mailing list archives
Re: Requesting CVE-ID(s) for Python's pip
From: isis agora lovecruft <isis () torproject org>
Date: Thu, 1 Aug 2013 14:03:35 +0000
Donald Stufft transcribed 14K bytes:
On Jul 30, 2013, at 2:29 AM, Kurt Seifried <kseifried () redhat com> wrote:
Signed PGP part
On 07/26/2013 09:46 AM, Donald Stufft wrote:
On Jul 26, 2013, at 8:03 AM, isis agora lovecruft
<isis () torproject org> wrote:
I would also like to request CVE assignment(s) for two issues in
pip (https://github.com/pypa/pip/), related to Donald Stufft's.
First issue: ------------ Python's pip versions 1.4.x and earlier
are vulnerable to an Arbitrary Code Execution Attack due to
incorrect regexp parsing of external download links in the
following functions in pip/index.py:
Which allow an attacker with the ability to Man-in-the-Middle
external package URIs (which often include external HTTP URIs,
and can include the module author's personal website, see
to specify an arbitrarily high package version number and gain code
Uptream bugtracker reports:
This issue is fixed in pip>=1.5.x by Donald Stufft in the
I'm not sure I understand this one. Is this just the external urls?
Technically it wasn't a problem with the regexp's they worked fine.
It was just bad behavior inherited from legacy systems. 1.4.x
defaults to allowing them but enables people to turn them off,
1.5.x will disallow them by default.
1.3.x and earlier allowed them and offered no way to disable them.
So it sounds like 1.3.x was definitely vulnerable to this with no way
to disable it, 1.4 was vulnerable by default but could be made safe,
and 1.5 is vulnerable but safe by default, is that correct?
Yes, this is correct.
Yes, assuming this is the unverified external link problem which I believe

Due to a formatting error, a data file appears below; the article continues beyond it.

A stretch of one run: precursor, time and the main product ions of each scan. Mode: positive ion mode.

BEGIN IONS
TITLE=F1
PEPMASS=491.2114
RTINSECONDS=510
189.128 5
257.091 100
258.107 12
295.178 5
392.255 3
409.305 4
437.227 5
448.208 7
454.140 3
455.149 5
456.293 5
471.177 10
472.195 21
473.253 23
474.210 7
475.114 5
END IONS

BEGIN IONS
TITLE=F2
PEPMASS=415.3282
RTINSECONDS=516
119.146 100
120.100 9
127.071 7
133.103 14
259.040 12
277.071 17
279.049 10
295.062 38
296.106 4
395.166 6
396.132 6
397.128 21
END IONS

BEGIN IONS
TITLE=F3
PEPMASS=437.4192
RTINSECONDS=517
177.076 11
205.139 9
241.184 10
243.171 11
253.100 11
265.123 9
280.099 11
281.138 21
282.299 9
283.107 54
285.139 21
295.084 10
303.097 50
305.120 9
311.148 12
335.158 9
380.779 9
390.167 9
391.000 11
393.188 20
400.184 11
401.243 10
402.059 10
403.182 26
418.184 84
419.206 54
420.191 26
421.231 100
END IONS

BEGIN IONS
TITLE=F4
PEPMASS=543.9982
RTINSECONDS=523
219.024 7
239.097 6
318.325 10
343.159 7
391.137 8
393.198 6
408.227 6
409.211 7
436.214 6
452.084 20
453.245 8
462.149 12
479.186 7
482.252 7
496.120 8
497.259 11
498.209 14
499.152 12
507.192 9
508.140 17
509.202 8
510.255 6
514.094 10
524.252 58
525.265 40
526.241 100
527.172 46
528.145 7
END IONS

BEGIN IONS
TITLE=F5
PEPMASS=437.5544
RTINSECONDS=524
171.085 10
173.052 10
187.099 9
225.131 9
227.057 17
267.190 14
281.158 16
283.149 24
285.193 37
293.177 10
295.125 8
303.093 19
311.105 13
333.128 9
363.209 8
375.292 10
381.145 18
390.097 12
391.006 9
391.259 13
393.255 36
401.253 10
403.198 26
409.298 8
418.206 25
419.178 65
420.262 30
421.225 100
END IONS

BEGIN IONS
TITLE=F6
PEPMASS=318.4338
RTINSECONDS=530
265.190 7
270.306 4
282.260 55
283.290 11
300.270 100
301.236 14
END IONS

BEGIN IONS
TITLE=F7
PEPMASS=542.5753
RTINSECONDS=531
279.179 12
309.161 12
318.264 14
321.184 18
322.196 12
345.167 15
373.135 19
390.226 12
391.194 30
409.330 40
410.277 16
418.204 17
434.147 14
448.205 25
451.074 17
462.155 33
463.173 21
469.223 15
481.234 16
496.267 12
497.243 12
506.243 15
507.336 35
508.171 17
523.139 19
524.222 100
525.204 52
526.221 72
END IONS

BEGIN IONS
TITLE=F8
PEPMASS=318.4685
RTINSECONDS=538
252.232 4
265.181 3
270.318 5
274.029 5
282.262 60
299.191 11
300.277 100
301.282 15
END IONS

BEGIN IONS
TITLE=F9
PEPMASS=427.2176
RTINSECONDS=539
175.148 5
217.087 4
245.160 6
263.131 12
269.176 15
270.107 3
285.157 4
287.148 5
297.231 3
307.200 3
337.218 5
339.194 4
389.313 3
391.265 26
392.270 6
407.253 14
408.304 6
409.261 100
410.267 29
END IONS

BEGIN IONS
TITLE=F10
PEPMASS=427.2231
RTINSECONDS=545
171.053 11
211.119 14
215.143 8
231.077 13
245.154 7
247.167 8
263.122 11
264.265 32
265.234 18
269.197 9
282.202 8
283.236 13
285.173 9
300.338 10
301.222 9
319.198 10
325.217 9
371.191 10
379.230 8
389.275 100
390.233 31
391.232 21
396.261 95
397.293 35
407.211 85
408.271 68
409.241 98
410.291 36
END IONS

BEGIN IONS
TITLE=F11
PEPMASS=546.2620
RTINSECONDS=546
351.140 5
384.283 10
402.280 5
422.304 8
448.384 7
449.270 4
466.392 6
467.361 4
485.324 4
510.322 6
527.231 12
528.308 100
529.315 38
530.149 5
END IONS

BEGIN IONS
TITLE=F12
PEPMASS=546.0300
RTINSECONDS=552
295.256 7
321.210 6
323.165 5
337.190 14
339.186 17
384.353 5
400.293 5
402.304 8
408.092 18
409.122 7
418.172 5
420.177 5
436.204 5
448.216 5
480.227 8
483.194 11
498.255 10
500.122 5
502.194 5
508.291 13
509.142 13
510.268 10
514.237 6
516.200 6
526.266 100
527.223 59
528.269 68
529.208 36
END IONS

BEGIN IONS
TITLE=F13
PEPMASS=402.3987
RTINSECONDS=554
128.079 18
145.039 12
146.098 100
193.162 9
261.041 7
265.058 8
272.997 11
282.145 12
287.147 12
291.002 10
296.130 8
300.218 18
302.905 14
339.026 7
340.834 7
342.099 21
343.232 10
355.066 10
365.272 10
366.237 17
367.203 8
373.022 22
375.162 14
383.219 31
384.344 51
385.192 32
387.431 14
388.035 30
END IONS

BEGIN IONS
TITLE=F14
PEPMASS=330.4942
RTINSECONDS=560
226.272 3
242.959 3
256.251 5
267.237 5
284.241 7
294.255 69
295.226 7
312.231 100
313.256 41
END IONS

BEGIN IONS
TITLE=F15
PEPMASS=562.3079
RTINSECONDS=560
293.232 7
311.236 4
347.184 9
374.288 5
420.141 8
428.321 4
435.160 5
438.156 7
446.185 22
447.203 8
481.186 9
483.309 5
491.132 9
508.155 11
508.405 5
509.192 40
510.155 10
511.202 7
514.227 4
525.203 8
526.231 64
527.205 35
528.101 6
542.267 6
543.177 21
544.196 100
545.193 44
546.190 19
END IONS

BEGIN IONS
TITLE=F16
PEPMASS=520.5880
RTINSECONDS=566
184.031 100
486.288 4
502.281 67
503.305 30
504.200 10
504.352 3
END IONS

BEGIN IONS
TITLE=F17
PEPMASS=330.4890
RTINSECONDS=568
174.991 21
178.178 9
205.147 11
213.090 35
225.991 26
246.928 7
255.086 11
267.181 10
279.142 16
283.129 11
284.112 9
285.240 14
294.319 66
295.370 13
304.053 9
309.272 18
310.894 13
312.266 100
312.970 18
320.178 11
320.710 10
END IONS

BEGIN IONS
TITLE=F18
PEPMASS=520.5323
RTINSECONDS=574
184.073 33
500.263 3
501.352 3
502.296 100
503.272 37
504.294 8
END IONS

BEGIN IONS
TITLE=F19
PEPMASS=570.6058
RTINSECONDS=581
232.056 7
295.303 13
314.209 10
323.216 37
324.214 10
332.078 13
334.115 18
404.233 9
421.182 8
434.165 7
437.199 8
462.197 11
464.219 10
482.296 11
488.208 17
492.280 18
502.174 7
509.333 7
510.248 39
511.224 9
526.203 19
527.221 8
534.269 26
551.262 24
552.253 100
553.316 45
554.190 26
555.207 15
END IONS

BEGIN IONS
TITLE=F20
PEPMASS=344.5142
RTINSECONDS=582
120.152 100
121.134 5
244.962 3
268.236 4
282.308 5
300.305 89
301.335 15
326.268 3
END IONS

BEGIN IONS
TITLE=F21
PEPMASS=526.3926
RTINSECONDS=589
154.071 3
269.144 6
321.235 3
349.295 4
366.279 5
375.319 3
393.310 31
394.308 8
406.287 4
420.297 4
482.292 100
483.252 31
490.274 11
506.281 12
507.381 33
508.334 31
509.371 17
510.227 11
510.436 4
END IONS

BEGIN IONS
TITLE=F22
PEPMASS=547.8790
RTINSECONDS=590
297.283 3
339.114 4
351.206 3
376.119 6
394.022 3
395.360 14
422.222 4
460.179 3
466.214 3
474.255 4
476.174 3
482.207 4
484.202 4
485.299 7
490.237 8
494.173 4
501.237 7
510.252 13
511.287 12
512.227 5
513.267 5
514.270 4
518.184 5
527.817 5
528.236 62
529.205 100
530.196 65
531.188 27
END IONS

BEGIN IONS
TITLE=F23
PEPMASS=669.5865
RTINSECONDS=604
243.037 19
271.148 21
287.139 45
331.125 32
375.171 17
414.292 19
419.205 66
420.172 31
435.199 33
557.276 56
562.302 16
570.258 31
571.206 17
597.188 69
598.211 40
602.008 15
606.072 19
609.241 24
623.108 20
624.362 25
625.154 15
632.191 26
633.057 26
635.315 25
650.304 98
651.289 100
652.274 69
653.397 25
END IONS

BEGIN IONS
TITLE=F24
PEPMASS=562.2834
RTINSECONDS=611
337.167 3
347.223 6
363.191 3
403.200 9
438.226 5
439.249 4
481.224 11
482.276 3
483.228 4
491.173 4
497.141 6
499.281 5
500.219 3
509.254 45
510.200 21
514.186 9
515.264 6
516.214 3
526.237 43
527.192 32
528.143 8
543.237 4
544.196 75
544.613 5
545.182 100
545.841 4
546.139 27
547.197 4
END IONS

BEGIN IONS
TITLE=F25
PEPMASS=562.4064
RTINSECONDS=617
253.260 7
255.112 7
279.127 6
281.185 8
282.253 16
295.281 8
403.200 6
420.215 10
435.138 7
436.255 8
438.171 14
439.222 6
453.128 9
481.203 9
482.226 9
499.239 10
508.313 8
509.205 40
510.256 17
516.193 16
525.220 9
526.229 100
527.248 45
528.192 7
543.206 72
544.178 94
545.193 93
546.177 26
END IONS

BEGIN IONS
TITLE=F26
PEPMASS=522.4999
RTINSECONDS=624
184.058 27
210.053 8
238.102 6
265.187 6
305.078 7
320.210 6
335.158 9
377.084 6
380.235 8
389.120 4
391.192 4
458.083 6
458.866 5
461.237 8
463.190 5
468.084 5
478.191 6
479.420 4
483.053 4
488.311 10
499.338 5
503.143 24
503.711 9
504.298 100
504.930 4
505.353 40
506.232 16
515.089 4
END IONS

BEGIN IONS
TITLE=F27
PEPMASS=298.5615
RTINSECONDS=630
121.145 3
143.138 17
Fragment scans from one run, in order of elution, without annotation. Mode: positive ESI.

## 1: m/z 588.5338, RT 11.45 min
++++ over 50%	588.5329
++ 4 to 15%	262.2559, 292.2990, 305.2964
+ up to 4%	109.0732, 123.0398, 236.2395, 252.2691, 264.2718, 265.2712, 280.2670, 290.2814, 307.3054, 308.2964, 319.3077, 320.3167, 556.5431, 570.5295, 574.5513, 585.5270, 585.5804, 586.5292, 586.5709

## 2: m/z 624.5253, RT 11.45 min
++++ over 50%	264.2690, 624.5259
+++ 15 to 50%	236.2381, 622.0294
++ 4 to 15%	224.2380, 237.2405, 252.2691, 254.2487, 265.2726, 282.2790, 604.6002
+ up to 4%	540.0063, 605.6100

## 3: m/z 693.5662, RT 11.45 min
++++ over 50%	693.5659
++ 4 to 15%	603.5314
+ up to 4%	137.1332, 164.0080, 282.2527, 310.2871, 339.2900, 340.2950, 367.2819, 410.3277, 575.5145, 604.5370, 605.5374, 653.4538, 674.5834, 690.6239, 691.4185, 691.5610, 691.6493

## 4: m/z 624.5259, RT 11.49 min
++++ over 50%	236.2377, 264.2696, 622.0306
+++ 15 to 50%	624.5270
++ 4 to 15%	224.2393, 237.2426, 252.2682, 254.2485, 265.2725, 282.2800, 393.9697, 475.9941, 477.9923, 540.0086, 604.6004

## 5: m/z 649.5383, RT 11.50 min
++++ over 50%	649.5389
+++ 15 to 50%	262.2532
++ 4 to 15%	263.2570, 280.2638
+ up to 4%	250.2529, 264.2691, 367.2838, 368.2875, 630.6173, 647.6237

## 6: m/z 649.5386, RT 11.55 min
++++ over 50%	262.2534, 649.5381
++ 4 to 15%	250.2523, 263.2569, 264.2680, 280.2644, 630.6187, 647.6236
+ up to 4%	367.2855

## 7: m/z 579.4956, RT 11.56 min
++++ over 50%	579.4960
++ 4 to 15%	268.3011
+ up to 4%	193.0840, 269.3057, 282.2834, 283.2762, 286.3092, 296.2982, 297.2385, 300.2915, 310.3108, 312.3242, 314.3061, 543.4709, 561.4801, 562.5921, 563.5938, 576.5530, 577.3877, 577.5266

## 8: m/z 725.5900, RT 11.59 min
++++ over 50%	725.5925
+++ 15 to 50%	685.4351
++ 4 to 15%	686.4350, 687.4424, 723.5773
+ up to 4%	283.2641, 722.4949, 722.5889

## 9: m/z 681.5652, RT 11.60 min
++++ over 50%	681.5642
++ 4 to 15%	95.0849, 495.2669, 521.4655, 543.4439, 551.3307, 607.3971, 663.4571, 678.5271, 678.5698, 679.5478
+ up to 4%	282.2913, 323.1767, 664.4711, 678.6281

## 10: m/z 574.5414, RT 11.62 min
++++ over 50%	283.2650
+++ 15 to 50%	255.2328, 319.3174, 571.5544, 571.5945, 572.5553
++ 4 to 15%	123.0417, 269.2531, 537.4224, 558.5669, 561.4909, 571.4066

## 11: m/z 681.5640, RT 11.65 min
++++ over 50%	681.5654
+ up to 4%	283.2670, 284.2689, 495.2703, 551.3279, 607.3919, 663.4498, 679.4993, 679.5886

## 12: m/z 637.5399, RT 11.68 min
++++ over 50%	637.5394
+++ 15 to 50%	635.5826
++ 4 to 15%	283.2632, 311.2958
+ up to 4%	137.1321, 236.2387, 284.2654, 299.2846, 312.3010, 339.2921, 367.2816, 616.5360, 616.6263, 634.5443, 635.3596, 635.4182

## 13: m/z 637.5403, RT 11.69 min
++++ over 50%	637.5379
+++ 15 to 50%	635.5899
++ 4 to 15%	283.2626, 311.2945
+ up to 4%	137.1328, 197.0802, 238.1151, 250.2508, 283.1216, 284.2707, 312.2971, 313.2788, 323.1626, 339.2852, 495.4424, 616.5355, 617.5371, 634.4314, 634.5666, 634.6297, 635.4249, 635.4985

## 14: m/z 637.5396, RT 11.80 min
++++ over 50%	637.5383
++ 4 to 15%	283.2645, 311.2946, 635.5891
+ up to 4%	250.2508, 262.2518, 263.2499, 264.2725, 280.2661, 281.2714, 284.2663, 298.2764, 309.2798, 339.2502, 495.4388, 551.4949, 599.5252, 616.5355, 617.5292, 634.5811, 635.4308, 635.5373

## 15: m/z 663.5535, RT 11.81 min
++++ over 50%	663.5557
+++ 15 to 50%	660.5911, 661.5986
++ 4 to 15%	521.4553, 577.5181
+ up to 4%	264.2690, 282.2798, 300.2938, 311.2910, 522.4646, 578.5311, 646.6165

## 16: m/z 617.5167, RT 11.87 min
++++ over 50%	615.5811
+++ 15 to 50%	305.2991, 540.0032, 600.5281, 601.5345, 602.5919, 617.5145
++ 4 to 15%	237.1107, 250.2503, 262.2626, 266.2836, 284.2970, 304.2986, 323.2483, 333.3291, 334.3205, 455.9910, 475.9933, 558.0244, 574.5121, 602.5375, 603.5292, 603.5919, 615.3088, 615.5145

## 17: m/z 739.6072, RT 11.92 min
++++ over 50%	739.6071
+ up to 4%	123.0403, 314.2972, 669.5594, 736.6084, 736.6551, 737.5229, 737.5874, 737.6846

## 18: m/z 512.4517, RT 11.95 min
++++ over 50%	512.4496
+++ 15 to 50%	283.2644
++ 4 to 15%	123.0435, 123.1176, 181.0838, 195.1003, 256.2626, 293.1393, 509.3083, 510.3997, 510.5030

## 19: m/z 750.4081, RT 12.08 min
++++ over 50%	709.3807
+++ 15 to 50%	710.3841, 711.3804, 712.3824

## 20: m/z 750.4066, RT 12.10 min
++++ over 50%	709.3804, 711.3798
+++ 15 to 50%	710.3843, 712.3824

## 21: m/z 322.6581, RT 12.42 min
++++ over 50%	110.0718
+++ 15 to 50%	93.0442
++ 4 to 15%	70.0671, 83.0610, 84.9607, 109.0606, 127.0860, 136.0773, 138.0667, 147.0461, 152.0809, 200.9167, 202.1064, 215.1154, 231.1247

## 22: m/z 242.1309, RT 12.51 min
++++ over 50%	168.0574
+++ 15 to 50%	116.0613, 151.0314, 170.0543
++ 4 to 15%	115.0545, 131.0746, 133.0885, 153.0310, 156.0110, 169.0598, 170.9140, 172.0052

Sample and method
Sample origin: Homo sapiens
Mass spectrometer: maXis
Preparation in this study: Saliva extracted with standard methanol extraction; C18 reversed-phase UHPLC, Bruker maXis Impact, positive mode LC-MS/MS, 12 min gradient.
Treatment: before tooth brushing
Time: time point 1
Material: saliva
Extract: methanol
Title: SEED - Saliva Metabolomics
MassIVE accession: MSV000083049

it is, except 1.5 is a future version that hasn't happened yet so it's "will" b
safe by default. As a pip developer, again assuming my understanding
of the request is correct, I do believe a CVE is warranted here.
Second issue: ------------- Python's pip versions 1.5.x and
earlier use MD5 hashes for verification of package integrity
against PyPI (which defaults to providing MD5).
Strictly speaking pip doesn't default to any hash. It just uses the
hash given to it. Prior to 1.2 it only allowed MD5 but since the
release of 1.2 it has allowed any of the guaranteed hashes in
python's hash lib.
Setuptools has also historically only allowed MD5 but has recently
with version 0.9+ enabled similar abilities to setuptools to enable
the use of any available hashes as well. Distribute (a fork of
setuptools which has now been merged back into setuptools) only
supports MD5 in it's older releases.
I'm not sure in this case MD5 alone is a security vulnerability, I
think previously it had been decided that just because it uses MD5
wasn't ernough to get a CVE, it had to have some specific use that
made MD5 a problem.
I wasn't sure if this warranted a CVE either. And, to be fair, Donald Stufft
points out that pip can handle alternate ciphers just fine, it is
pypi.python.org which uses MD5 by default.
OTOH DES is at this point worthy of a CVE since
you can crack it in a reasonable amount of time on AWS/etc for a few
hundred bucks or less. Personally I would assign a CVE to everything
using MD5 by default to try and help kill it off, but that would be a
lot of CVEs.
Marc Stevens recently published a paper on using probabilistic conditionals to
control differential computation for two-block MD5 collisions, claiming that,
on a 3GHz Pentium 4, "with a reasonable probability a collision is found
within mere seconds, allowing for instance an attack during the execution of a
This one is the one I'm not really sure about. Pip has supported any hash for
longer then they've offered verified downloads so it's certainly not a problem
there (or rather if it is a problem it's overshadowed by the fact that it wasn't
using TLS or if people manually configured it to do so it wouldn't' verify it).
Setuptools did only support MD5 until recently (and has versions that both
support TLS verification and only MD5 as a hash) however that doesn't
really buy anything until the index server serves a different hash. Currently
PyPI (which I'm also an admin on) continues to serve MD5 and going by
the thread on that discussion list it appears it will continue to do in the future.
: Stevens, Marc. "Fast Collision Attack on MD5."
IACR Cryptology ePrint Archive 2006 (2006): 104.
♥Ⓐ isis agora lovecruft
Current Keys: https://blog.patternsinthevoid.net/isis.txt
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